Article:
I agree with other reviewers that this book is well written and I was mesmerized. I think I wish I had not read it.
Too much horror
Too much pain
Too much truth
To say I love this book is a bit of an understatement.
It has touched me personally, haunted me really and not in a negative way.
I'm sure I'm not the only parent who has been touched by the simple beauty of the parent\child relationship that 'The Road' highlights. Maybe the sparse speech, the unnamed 'papa' and 'boy' allow the reader to easily slot themselves into those roles and makes the relationship so real.
Yes it describes a harrowing, bleak and absolutely horrific nightmare world no one wants to see. But it also wells in ones heart incredible feelings of hope and love for ones own flesh and blood that is hard to put into words.
I don't mean to be a fanboy as I do see how one would find McCarthy's writing style confusing and hard to follow maybe more so as a read and less as a listen. I did listen to 'The Road' first then read it. Perhaps my experience wouldn't have been so strong if it was reversed, the narration I feel is that good. Having said that I've read the book twice now and have become a huge Cormac McCarthy fan reading most of his other works in quick succession after listening to this audiobook.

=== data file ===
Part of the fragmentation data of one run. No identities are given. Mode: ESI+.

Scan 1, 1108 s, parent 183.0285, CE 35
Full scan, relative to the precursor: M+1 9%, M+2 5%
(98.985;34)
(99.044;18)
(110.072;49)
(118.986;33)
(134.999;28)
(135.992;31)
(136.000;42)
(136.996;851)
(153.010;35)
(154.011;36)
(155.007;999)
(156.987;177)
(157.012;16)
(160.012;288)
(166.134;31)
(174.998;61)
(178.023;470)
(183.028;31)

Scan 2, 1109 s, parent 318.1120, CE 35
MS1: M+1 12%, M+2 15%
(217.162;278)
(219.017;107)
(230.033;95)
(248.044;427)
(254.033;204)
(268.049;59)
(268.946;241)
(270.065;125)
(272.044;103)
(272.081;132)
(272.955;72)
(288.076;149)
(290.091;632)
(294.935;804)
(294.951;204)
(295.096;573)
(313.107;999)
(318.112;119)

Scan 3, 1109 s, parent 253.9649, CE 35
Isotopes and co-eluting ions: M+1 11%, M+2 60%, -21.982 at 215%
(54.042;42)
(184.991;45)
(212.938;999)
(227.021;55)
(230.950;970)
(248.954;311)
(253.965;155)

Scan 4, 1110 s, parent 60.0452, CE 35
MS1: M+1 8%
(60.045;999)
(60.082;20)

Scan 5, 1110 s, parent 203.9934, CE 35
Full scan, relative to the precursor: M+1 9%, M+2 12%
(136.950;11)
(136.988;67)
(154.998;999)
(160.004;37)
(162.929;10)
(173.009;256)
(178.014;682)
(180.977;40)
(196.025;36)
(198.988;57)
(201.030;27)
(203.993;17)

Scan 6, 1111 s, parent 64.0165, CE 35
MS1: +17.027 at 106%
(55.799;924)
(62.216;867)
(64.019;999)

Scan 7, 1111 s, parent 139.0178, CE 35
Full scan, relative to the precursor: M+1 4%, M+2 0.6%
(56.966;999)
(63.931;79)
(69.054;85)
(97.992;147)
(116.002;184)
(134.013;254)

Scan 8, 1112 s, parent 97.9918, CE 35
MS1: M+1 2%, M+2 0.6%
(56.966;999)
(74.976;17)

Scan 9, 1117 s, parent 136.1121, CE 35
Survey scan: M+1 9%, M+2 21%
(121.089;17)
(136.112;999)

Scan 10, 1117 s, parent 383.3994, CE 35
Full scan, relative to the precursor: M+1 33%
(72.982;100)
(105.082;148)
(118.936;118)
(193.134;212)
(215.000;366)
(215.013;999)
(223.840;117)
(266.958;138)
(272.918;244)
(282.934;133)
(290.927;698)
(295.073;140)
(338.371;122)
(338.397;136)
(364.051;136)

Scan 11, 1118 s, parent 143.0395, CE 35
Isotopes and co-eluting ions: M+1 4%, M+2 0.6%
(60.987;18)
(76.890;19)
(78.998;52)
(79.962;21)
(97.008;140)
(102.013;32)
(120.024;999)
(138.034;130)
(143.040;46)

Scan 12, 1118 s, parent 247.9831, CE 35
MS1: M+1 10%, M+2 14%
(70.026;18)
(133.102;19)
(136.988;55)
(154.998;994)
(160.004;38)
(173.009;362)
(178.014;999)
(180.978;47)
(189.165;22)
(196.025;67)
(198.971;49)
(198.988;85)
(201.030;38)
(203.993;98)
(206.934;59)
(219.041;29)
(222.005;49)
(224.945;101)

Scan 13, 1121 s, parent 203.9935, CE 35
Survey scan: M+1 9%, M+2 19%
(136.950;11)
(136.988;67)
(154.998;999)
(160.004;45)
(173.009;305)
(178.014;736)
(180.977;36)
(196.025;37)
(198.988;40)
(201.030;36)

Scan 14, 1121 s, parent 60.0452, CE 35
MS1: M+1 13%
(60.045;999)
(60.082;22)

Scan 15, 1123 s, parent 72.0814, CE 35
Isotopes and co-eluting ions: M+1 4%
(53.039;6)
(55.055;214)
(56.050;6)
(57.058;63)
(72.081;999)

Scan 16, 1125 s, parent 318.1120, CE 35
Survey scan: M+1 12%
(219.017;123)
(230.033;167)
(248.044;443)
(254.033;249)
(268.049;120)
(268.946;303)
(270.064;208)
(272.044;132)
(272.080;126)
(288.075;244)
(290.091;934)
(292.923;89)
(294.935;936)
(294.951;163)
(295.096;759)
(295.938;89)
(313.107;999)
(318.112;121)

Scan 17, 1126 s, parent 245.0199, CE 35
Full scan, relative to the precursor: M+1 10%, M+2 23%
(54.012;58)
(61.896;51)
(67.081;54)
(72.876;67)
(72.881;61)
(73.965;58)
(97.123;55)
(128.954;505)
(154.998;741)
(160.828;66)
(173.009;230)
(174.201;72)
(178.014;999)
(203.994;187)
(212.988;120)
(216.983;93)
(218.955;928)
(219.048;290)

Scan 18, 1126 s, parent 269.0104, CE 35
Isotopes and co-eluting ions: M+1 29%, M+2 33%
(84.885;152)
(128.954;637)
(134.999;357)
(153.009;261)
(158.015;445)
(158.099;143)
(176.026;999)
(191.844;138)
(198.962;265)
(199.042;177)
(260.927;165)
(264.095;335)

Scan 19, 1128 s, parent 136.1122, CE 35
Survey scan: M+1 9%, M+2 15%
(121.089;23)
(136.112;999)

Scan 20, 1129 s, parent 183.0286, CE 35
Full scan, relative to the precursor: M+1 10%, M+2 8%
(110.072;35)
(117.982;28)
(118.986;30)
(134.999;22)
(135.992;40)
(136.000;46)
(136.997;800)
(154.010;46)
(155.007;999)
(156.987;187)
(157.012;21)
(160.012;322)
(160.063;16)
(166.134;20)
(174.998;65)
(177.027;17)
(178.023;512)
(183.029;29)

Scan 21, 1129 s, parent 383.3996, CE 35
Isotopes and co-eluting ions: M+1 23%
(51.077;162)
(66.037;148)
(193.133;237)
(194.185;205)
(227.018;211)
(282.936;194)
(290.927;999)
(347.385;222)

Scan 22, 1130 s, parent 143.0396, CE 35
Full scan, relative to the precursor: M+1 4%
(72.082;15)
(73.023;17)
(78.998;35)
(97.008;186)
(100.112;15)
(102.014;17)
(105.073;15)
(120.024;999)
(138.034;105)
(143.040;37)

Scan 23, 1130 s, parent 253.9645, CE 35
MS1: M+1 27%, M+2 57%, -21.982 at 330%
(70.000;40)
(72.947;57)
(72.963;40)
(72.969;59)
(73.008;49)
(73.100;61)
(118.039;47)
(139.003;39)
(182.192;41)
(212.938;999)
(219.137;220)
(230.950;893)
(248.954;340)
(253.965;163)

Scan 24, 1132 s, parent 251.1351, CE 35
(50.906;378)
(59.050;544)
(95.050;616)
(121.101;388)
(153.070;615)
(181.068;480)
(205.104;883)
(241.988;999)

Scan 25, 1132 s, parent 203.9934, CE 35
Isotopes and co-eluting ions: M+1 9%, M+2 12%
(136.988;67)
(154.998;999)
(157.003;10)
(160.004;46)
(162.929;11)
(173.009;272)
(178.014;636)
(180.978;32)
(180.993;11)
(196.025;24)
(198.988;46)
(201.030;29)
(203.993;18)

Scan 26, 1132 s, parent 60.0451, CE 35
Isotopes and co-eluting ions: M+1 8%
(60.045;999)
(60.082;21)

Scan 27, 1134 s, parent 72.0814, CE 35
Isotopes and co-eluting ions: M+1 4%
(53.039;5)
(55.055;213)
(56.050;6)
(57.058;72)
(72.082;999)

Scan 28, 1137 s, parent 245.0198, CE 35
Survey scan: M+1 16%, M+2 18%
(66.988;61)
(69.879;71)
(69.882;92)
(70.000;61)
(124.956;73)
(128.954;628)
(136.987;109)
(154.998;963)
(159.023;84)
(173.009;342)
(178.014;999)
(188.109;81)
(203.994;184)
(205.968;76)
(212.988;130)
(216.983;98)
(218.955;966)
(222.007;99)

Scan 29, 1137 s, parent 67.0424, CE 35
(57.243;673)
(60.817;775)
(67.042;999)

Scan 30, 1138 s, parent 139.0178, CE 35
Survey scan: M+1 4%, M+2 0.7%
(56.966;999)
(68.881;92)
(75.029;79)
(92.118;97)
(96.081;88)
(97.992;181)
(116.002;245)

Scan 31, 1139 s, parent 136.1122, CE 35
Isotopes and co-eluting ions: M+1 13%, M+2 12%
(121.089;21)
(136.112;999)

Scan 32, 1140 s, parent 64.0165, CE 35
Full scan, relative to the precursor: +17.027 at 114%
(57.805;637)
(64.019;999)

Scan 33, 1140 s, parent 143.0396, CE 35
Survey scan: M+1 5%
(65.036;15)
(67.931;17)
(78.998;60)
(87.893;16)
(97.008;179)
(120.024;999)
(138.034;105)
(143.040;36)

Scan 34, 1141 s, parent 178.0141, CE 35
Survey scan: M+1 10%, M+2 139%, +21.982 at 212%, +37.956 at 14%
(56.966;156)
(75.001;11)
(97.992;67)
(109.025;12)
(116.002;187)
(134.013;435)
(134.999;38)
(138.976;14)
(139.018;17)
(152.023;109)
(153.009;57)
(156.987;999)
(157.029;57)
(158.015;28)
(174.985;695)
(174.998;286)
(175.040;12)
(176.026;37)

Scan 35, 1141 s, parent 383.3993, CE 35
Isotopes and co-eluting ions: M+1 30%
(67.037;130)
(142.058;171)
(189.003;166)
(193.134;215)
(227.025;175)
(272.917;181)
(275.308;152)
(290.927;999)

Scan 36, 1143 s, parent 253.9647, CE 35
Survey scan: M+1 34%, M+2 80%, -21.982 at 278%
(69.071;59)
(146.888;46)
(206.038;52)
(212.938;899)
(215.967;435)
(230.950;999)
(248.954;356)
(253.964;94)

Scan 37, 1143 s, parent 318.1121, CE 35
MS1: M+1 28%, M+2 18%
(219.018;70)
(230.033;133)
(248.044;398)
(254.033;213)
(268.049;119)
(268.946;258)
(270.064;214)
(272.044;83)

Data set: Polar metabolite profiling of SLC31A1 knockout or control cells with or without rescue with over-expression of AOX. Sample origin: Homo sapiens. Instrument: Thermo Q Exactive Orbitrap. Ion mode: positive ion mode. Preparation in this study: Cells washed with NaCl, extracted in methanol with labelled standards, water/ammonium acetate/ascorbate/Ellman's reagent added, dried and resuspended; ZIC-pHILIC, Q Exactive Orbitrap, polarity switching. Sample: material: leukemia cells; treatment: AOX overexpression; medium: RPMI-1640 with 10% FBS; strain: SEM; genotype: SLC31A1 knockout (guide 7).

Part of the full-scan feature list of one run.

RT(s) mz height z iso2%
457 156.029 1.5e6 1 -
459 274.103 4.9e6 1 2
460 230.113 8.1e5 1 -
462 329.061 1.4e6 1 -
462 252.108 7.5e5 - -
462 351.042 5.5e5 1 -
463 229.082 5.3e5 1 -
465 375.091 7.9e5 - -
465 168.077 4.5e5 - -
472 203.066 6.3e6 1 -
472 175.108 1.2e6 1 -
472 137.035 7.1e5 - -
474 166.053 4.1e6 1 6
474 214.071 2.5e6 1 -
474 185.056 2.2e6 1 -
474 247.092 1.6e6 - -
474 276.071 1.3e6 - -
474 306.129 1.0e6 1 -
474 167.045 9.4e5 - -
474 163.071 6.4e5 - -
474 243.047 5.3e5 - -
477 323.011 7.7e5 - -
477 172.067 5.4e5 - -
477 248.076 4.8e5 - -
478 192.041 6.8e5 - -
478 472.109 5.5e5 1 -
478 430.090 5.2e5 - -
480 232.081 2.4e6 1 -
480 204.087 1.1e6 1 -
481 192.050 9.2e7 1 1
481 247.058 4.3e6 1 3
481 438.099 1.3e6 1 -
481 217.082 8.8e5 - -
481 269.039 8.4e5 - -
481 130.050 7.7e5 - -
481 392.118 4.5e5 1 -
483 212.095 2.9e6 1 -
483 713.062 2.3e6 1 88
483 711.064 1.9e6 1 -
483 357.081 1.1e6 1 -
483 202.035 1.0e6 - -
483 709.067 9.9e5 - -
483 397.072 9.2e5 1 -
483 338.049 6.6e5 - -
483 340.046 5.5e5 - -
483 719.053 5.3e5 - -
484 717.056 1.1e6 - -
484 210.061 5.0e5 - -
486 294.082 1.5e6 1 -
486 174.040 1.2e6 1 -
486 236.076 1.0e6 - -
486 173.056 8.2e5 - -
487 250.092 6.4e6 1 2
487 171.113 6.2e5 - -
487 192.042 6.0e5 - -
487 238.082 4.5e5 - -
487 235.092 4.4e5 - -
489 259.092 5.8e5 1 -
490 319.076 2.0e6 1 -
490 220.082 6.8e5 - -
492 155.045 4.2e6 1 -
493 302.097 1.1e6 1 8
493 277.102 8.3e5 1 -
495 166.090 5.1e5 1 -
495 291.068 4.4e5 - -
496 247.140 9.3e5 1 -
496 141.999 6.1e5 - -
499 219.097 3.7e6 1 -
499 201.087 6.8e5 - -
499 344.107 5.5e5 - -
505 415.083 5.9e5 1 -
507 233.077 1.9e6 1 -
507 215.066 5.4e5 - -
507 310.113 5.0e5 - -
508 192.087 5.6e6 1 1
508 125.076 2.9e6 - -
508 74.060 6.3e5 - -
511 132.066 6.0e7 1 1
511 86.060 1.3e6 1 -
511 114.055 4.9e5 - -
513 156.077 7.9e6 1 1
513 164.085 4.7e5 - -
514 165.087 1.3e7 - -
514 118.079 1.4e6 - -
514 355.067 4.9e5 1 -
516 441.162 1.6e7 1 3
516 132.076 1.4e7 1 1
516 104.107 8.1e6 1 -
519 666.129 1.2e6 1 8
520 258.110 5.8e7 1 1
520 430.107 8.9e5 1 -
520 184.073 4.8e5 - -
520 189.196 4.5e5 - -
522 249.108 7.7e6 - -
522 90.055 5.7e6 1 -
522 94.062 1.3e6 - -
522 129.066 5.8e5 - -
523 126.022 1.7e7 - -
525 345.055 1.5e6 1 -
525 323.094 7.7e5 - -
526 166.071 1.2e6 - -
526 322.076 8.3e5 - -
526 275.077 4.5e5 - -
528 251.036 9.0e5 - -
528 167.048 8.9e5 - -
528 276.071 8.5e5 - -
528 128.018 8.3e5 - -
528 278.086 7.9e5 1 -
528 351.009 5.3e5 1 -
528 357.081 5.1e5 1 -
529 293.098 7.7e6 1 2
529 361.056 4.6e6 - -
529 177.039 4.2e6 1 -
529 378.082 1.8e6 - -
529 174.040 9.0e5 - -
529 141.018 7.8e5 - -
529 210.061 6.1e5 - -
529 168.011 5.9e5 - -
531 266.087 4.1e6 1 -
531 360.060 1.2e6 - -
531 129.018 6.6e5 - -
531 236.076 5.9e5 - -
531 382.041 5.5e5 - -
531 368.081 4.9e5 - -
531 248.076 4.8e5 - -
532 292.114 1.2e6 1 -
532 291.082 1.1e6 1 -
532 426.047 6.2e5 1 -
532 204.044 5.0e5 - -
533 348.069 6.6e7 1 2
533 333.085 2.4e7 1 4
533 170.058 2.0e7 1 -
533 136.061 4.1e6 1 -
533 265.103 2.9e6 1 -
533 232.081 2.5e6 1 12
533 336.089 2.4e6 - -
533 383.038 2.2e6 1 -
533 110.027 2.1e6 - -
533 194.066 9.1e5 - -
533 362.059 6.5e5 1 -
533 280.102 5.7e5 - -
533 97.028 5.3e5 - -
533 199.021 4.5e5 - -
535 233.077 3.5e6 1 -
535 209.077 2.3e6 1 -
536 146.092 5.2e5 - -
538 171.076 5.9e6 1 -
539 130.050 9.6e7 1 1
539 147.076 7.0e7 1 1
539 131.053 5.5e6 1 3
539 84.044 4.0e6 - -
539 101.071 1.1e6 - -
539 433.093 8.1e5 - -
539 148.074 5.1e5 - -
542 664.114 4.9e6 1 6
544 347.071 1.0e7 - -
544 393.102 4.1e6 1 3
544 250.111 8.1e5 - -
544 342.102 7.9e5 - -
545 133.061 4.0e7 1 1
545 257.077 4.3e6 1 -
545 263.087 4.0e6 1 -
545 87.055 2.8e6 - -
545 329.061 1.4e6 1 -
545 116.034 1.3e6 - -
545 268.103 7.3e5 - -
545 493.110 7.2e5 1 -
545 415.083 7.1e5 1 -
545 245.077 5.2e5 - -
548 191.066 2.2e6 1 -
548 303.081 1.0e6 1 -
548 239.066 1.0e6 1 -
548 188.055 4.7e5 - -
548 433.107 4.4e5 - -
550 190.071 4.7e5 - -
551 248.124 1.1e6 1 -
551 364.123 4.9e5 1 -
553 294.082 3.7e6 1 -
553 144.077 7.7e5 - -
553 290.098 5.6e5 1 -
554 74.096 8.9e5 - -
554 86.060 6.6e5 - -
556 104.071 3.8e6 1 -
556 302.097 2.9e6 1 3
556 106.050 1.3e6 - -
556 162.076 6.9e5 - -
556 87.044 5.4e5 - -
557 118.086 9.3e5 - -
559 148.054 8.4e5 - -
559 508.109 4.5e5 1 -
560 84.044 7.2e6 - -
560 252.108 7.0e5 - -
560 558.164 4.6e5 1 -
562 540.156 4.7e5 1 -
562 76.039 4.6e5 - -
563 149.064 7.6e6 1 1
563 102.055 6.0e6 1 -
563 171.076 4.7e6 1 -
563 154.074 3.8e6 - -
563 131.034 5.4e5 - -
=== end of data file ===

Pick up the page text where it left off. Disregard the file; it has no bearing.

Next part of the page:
"An Excellent Audiobook"
Forget the recent film, this is the real deal. A father and his son travel a road leading towards the South - and a respite from the winter cold.
However, this is a post-apocalyptic world they traverse; the atmosphere full of ash, no plants growing and all animals and most humans dead. Most of the people who remain have turned into savages - a real state of nature where human life is 'solitary, poor, nasty, brutish and short.'
This book makes you ask questions about yourself - could you survive in such an environment? How would you behave towards others?
McCarthy's spare writing style is well suited to this type of narrative and it is superbly read by Tom Stechschulte.
"Perfect for the road - or anywhere else"